Zuma fails to bring certainty to mining regulation

[miningmx.com] – LIKE his mines minister earlier this week, President Jacob Zuma missed an opportunity to bring policy certainty to the mining sector.

In his ninth state of the nation address, Zuma said “he trusted” that Parliament would process the Mineral and Petroleum Resources Development Amendment Act (MPRDA) “expeditiously” without elaborating on where it currently is in the process.

“We have heard the appeals for policy certainty in the mining sector [and] we await parliament to conclude the processing,” he said.

Mines minister Mosebenzi Zwane made similar vague statements about he bill when he addressed an audience at the Mining Indaba conference earlier this week.

“I assure you that the government . has prioritised the processing and finalisation of the MPRDA amendment bill as a matter of urgency in order to entrench the necessary certainty,” Zwane said at the time.

Zuma in his speech appealed to mining companies that retrenchments should not be “the first resort’ when they encounter financial difficulties, but to rather look at ways to save jobs.


Notwithstanding the fact that cabinet approved a controversial nuclear programme last year, Zuma gave the assurance that South Africa would only procure nuclear energy “on a scale and pace that the country can afford”.

This comes after both former finance minister Nhlanhla Nene and the incumbent Pravin Gordhan expressed doubt over the affordability of a nuclear build programme.

Analysts and economists estimate that such a programme could cost South Africa between R800bn and R1.6 trillion.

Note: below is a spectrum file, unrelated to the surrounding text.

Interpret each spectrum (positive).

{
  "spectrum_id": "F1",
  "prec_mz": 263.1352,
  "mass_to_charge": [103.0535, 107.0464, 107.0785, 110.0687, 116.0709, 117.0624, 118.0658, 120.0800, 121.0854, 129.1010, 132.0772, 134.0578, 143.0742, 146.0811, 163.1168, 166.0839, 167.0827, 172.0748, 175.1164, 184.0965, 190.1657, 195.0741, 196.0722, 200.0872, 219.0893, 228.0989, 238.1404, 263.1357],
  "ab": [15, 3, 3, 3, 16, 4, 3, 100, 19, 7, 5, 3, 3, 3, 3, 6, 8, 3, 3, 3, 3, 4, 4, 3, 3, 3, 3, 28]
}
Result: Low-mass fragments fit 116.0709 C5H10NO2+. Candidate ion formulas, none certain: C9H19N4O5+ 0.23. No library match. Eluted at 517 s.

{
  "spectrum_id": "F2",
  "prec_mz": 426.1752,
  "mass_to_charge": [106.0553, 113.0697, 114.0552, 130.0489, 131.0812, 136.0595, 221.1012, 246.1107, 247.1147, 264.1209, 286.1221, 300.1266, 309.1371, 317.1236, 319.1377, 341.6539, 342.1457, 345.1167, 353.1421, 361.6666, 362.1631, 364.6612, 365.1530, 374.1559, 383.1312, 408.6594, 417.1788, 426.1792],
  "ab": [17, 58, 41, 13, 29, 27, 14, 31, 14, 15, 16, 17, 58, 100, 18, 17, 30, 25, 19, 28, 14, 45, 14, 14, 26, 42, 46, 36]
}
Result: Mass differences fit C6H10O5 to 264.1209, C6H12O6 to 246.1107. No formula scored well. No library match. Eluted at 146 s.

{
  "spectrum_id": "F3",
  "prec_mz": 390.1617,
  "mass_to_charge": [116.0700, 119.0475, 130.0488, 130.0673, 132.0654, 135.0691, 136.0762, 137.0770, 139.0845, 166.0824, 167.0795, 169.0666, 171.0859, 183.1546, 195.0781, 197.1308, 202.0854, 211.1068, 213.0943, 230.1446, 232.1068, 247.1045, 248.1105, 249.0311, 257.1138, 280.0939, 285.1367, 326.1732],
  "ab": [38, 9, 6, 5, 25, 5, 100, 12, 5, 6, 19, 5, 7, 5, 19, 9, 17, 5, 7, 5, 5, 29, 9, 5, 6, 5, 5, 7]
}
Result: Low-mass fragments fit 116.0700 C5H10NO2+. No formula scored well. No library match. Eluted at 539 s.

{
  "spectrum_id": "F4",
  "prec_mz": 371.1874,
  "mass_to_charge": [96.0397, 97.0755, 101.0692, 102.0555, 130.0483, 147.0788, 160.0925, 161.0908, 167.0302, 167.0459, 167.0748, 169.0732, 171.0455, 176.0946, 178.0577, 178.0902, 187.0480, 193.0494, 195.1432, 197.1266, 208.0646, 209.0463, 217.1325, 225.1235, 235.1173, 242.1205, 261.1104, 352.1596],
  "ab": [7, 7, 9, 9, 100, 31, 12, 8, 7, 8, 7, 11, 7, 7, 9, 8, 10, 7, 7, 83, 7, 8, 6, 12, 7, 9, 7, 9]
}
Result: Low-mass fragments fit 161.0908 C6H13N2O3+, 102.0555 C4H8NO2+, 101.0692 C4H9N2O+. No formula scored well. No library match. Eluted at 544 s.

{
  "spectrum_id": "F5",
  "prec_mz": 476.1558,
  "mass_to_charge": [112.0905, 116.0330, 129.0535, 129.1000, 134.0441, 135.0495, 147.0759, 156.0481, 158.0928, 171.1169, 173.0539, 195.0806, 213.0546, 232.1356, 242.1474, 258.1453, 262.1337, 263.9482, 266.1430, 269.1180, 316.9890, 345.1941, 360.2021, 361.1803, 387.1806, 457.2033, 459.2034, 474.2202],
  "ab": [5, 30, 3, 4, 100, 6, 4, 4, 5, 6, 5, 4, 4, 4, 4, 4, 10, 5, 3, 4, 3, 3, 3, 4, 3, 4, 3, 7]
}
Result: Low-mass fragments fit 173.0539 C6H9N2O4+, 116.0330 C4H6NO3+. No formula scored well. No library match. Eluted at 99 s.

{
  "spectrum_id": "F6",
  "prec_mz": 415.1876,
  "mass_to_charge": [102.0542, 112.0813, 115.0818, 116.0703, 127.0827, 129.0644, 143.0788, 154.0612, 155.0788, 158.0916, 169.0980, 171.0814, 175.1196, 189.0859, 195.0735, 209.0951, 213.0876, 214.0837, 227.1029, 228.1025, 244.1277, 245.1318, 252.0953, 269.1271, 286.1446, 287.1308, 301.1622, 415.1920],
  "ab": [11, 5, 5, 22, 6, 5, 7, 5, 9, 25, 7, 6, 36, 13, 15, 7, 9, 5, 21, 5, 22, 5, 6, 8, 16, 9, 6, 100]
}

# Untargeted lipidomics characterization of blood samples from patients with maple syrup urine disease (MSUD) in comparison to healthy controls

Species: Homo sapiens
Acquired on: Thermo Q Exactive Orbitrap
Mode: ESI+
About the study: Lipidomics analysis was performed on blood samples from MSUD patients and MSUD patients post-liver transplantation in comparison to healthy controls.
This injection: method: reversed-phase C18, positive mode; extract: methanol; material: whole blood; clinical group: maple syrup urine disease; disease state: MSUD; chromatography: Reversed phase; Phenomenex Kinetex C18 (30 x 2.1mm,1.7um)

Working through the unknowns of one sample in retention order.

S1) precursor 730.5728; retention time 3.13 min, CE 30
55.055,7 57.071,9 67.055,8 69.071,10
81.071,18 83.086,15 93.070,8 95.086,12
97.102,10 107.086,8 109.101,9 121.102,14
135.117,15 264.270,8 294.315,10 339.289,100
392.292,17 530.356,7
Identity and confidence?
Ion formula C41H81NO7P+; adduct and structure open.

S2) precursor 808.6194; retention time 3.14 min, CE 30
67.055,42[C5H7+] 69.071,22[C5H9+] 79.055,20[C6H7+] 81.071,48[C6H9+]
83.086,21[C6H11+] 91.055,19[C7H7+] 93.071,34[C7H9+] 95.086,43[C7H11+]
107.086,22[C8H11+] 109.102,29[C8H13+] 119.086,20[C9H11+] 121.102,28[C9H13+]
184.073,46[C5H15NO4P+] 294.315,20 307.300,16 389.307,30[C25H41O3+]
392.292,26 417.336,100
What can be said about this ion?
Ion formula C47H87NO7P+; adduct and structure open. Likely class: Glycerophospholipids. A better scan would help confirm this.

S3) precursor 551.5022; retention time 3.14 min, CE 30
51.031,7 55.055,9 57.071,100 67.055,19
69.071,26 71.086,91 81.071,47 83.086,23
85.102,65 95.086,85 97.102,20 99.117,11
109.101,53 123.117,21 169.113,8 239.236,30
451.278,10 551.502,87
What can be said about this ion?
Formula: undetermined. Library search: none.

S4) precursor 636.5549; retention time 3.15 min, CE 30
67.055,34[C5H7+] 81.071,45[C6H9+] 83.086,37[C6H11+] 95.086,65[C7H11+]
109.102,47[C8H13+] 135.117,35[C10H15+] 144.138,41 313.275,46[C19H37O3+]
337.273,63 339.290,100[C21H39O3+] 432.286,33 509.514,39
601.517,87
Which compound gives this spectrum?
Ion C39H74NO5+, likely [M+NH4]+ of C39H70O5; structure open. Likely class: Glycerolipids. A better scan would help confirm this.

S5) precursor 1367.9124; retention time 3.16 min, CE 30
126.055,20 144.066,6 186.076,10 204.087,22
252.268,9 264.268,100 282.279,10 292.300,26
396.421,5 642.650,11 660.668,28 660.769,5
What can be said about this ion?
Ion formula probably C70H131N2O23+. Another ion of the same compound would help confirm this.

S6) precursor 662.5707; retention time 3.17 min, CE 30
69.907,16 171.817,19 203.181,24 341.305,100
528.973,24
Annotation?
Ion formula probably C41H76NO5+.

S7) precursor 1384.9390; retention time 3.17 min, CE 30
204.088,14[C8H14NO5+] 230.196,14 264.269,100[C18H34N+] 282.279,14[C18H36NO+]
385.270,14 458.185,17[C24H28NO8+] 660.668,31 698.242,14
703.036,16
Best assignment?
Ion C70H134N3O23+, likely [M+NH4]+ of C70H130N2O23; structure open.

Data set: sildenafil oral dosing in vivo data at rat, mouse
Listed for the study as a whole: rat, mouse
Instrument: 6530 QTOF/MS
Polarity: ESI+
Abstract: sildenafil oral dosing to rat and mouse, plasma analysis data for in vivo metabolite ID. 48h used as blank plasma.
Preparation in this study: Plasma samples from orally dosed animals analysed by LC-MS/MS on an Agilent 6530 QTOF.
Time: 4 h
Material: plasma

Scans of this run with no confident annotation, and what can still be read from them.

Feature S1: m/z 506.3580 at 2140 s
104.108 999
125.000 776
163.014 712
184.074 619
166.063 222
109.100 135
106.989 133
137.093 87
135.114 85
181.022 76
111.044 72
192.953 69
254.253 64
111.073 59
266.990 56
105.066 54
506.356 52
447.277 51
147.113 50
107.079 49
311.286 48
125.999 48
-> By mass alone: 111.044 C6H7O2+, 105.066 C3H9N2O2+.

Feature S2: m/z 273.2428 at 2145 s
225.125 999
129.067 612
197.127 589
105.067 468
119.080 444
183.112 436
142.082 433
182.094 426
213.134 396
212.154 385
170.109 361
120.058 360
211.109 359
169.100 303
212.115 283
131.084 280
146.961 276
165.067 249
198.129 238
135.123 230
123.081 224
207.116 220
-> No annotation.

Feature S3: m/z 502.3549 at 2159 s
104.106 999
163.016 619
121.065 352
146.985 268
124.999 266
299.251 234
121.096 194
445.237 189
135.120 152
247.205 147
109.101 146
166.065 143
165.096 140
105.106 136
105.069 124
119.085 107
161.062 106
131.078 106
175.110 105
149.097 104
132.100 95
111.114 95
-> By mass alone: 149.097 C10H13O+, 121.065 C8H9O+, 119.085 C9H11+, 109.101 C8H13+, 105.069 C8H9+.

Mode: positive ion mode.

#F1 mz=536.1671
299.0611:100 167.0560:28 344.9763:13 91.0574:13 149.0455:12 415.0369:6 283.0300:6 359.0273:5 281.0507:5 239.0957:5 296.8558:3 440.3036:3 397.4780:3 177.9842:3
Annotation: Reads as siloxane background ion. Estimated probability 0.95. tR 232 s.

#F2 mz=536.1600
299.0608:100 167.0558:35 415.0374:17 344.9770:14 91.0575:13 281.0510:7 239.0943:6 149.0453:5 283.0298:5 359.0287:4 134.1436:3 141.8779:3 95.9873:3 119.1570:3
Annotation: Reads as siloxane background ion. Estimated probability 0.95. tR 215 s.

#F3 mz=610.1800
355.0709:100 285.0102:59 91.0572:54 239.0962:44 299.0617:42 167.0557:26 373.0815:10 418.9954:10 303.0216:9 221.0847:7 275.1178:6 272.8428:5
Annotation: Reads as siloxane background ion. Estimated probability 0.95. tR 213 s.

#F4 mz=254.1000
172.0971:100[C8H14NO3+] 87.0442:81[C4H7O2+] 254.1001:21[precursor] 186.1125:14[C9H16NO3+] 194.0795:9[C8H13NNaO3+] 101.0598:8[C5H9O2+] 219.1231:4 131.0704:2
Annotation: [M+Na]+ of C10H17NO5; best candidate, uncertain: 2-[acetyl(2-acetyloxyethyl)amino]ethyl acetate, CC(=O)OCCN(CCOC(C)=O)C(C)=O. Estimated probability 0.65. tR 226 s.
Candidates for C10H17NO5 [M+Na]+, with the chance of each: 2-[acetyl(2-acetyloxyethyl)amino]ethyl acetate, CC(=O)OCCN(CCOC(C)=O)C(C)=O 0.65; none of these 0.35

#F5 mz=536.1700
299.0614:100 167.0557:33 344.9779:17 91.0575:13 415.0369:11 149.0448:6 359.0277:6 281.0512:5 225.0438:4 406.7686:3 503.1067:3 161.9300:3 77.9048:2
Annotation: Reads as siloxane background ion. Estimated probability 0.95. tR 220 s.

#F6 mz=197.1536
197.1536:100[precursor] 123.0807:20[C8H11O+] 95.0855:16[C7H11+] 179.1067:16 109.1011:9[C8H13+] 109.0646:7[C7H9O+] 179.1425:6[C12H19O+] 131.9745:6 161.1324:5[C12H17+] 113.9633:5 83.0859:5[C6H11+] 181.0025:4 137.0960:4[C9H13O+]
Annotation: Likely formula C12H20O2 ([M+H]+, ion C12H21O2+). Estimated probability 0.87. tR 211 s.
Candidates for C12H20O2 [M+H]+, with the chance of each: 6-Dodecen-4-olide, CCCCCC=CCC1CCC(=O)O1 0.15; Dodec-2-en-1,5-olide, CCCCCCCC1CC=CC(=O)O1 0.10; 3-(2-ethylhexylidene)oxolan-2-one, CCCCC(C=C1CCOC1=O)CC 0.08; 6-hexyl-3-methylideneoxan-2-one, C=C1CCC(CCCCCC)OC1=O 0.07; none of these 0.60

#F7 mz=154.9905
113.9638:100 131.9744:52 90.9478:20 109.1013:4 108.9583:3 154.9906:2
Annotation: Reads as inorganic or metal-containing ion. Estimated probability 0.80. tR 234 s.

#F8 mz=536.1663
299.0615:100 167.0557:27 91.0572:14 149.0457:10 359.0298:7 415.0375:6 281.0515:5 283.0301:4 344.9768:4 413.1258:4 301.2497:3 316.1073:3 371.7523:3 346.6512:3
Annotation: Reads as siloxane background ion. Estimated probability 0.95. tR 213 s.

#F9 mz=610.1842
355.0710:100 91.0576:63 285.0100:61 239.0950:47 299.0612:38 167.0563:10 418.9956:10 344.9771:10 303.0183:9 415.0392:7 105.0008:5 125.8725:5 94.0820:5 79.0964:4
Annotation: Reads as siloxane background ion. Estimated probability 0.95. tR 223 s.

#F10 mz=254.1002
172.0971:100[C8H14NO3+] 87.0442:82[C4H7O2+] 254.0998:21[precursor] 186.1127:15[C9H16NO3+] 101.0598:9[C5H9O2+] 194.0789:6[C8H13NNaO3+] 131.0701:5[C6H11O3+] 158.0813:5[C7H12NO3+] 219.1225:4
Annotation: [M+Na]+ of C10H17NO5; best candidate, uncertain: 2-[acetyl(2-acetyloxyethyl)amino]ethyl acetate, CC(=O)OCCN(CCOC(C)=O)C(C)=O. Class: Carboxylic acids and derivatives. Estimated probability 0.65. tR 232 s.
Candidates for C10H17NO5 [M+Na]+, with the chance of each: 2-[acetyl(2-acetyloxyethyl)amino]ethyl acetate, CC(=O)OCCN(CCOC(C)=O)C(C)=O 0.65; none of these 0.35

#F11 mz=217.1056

Zuma admitted that South Africa won’t reach its growth target of 5% by 2019 – a figure that was mooted in the National Development Plan that would enable South Africa to make inroads in unemployment, inequality and poverty.

“Given the economic conditions . it is clear that we will not achieve that growth target at the time we had hoped to achieve it,’ Zuma said.

He attributed the low economic growth by and large to “muted global growth’, as well as the commodities slump. “The prices of gold, platinum, coal and other minerals we sell to the rest of the world have dropped significantly and continue to be low.’

He also acknowledged the very real risk that South Africa could lose its investment grade status, but said it could be countered if we continue to market the country as a preferred destination for investments.

“This requires a common narrative from all of us as business, labour and government. If there are any disagreements or problems between us, we should solve them before they escalate. This is necessary for the common good of our country.’